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   by Jacob Solomon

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'This is what G-d commands - the daughters of Zelafchad may marry whoever they choose, but they must marry within their own tribe.' (36:6)

The story of the daughters of Zelafchad is recounted in two parts. The first is where they approached Moses and the Israelites elders on their own accord. They appealed to be allowed to take the part of the Promised Land due to their deceased father, as he had no sons to succeed him. In response, G-d revealed to Moses that the Torah law of succession would allow the daughters to inherit land where there are no sons. Thus the five daughters would inherit the portion of land due to go to their family.

The daughters of Zelafchad make a second appearance at the end of this Parasha, but this time through their senior tribal representatives. They claimed that their tribe - Menasseh - would lose land if the women married outside their clan, and the land would pass to the tribe of the husband. It would mean that Menasseh would lose some of its possessions in the Holy Land to other tribes. In response, G-d revealed that the daughters of Zelaphchad were to marry into their own tribe only. (The Talmud has the tradition that this restriction was lifted once the Israelites were settled in the Promised Land and territory had been appropriately apportioned to the respective tribes.)

Why is essentially one story delivered in two parts? In the first part, the daughters of Zelafchad were allowed to have all they wanted in due course. The second - later on - added a high price. They would be allowed to marry into their own section of the community only. In the beginning there were no strings attached. Later on, there were strings attached. Why was the whole package not revealed in one go?

In response, a closer examination of the text in the light of Rabbinical tradition reveals two very different types of G-d revealed law, which should not be mixed together.

The first part is permanent - a 'hora'at keva' - a 'fixed law'. Daughters inherit the land of their fathers where there are no sons. [In addition, it became established Torah Law at the daughters' requests: perhaps with the implied message of 'if you don't ask, you don't get'.]..

The second, (following the sources quoted by the Ramban to 36:7), was 'hora'at sha'ah' only - temporary law. The very severe step of restricting the daughters' choice of marriage partners to members of their respective tribes was imposed only because of the genuine concern on the part of the established tribal elders that their section of the community would lose territory. That would no longer apply to the generations succeeding the one that took the possession of the Land, as the area would have already been distributed to the respective tribes and become established in their names. What would be apportioned to Menasseh would always belong to that tribe. So restricting marriage partners in succeeding generations would be turning the Torah to an anachronism - turning a temporary law to a permanent one.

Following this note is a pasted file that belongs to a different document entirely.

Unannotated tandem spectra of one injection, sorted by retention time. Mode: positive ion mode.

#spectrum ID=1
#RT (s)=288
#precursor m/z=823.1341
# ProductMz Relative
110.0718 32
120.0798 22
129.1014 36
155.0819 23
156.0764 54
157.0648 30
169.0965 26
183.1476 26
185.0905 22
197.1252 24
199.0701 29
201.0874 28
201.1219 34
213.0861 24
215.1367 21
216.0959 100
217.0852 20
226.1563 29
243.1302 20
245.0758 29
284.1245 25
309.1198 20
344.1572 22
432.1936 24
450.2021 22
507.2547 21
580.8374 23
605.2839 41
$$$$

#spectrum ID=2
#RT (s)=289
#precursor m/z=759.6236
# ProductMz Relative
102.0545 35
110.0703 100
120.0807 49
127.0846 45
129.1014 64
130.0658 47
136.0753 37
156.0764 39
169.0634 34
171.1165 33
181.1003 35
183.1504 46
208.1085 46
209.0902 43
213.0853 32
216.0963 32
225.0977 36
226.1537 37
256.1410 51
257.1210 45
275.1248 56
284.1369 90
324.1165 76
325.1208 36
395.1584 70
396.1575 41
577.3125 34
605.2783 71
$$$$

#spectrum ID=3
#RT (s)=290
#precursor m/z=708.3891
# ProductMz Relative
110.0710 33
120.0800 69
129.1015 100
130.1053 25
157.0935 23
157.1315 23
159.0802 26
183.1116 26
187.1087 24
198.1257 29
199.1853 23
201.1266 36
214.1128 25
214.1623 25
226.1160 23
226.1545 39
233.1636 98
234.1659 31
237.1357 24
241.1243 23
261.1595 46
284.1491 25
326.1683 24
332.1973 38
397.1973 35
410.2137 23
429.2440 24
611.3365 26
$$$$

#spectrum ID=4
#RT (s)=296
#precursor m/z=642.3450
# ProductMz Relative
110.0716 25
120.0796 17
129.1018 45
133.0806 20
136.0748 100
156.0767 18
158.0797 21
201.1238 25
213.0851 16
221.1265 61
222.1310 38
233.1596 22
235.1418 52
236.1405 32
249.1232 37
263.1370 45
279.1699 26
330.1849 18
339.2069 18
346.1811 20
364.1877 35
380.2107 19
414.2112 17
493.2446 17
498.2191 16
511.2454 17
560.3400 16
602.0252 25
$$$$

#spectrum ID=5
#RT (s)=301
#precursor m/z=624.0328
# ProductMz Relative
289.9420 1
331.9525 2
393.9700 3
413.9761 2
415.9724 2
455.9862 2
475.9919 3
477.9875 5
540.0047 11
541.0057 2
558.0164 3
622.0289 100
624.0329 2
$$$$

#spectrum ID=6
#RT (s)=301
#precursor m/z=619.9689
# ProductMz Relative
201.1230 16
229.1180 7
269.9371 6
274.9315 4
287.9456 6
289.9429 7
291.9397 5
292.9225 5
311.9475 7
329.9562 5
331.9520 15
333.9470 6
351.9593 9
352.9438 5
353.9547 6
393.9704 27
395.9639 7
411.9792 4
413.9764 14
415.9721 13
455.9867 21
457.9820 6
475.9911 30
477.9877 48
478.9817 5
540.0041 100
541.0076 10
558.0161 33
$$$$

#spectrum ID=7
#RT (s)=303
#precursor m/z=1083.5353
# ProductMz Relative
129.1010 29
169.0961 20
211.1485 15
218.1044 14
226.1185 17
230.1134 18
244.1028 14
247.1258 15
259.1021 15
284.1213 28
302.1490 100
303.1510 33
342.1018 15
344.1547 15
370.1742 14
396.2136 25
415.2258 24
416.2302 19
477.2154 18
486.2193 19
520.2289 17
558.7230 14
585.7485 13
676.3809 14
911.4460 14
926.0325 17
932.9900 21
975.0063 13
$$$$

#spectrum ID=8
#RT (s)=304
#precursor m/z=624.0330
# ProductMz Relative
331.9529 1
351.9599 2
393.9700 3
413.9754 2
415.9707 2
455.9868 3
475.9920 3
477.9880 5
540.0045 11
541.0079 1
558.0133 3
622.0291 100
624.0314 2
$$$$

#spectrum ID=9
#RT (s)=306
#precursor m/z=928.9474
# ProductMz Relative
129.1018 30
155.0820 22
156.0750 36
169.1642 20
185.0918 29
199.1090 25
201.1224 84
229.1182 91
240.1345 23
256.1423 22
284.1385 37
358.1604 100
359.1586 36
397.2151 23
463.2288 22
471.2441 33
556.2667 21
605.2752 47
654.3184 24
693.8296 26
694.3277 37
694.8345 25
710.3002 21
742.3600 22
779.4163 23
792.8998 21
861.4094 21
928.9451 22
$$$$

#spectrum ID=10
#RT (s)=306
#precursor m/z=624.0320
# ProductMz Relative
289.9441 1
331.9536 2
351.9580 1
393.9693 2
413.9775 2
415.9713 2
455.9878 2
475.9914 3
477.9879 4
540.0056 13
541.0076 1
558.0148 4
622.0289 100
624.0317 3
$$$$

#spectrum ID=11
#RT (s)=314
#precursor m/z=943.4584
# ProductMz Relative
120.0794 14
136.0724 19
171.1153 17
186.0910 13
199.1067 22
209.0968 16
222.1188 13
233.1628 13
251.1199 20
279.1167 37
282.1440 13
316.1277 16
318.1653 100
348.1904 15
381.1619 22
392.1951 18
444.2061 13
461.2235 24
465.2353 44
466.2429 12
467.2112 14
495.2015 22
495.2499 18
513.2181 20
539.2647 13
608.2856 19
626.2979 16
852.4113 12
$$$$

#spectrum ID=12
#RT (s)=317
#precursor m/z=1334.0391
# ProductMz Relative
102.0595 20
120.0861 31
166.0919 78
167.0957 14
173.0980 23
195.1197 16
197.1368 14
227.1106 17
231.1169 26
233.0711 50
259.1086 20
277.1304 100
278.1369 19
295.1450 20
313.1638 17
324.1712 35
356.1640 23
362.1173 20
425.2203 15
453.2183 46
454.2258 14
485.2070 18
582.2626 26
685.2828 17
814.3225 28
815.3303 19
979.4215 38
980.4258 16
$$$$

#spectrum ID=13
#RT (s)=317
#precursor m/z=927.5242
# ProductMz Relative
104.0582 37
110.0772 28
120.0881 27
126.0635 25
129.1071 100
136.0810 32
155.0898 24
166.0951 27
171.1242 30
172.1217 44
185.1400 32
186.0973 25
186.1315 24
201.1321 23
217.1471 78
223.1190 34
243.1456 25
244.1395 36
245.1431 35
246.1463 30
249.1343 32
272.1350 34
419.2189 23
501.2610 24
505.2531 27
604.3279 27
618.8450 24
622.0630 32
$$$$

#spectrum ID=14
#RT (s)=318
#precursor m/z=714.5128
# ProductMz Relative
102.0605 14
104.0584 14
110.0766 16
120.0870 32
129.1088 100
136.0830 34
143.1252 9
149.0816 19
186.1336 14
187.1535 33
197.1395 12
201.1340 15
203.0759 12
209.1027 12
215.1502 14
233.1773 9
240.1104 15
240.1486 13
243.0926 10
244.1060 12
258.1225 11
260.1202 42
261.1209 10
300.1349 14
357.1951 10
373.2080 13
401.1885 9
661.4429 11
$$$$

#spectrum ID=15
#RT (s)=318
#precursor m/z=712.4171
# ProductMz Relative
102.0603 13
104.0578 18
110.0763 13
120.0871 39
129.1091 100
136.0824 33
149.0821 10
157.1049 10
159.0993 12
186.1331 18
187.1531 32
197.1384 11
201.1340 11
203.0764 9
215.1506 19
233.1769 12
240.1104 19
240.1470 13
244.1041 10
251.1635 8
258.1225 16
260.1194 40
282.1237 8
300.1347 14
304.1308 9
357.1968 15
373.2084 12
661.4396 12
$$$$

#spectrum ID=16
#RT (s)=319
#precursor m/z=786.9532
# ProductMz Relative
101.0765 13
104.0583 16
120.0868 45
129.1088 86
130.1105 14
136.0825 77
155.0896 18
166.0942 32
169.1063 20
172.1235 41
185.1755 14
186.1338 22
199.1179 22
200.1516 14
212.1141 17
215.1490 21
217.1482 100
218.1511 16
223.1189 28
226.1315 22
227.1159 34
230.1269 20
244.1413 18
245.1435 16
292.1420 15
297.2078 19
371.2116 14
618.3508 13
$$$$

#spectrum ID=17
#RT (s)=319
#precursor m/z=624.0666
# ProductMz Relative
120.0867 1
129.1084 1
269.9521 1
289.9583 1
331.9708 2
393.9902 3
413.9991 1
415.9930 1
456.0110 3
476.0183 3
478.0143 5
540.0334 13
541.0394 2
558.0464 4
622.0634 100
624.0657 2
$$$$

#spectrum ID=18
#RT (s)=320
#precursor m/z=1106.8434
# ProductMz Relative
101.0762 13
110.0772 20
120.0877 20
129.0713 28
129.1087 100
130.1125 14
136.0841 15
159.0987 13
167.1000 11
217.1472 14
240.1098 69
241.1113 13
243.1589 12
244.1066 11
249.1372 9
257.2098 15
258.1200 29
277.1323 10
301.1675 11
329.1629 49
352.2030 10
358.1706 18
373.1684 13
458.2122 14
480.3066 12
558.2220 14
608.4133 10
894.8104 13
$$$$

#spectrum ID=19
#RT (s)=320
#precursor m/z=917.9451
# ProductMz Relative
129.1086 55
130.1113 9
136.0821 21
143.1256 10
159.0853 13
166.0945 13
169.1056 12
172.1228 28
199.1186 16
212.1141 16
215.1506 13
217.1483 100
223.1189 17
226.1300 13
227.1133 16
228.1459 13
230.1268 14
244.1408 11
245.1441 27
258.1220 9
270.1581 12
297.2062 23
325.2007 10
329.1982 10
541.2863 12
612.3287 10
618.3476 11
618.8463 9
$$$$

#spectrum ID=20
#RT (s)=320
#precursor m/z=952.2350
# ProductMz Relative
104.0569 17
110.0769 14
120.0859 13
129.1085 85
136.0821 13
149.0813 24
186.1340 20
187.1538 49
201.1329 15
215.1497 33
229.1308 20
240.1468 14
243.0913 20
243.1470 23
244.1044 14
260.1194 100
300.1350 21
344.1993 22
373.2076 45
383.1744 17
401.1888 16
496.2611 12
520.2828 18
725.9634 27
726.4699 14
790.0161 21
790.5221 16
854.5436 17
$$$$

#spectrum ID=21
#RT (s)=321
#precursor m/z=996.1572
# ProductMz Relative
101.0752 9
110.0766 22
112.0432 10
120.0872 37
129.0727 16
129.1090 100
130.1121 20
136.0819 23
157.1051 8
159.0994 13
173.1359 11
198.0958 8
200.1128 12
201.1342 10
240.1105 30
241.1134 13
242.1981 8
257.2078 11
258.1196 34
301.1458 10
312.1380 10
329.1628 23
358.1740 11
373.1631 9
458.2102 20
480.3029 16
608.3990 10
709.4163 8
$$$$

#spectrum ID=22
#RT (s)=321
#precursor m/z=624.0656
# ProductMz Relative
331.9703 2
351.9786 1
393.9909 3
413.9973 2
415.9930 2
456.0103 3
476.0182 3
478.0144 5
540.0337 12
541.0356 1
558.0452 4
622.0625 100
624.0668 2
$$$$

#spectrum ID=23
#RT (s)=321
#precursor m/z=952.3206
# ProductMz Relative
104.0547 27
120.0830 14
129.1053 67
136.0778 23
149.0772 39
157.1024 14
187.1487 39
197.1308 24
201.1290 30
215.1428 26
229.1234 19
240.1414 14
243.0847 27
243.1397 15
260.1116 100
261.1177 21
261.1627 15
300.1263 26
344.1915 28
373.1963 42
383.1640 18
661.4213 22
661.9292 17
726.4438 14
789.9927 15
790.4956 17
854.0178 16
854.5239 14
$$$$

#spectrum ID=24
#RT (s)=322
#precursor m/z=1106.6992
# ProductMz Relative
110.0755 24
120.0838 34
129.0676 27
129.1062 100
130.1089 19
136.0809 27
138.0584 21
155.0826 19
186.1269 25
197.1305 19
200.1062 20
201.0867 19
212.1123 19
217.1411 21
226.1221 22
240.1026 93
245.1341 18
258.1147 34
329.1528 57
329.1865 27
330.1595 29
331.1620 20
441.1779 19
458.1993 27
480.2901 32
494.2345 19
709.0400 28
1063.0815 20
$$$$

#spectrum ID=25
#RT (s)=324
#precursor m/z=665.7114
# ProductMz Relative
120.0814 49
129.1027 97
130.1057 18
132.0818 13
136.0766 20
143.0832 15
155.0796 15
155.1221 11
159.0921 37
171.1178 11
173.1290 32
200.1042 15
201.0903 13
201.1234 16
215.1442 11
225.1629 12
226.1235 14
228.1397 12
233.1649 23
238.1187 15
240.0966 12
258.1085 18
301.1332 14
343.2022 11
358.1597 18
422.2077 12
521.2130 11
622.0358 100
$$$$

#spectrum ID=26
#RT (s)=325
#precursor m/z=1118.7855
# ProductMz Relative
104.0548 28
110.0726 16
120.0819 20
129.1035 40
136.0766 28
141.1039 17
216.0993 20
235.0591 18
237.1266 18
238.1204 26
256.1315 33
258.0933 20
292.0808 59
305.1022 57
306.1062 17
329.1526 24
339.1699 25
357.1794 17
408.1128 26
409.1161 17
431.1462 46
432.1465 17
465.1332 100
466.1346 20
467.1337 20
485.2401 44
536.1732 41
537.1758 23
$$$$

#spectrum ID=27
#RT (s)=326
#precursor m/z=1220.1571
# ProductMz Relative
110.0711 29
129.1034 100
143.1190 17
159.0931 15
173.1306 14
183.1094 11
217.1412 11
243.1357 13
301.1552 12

This, then, is the teaching of the story of Zelafachad's daughters being placed into separate parts - to distinguish between 'hora'at keva' and 'hora'at sha'ah'. Its lesson for those who apply Jewish law to current situations is to be able to distinguish between the two types of source material, and beware of wantonly applying certain clearly temporary decrees to situations when and/or when they are no longer relevant. Whereby doing so would indeed be contrary to the original intention of those Rabbis responsible for the decree……

For those after more comprehensive material, questions and answers on the Parasha may be found at and on the material on the Haftara at .

Written by Jacob Solomon. Tel 02 673 7998. E-mail: for any points you wish to raise and/or to join those that receive this Parasha sheet every week.

Parashiot from the First, Second, and Third Series may be viewed on the Shema Yisrael web-site:

Also by Jacob Solomon:
From the Prophets on the Haftara

Test Yourself - Questions and Answers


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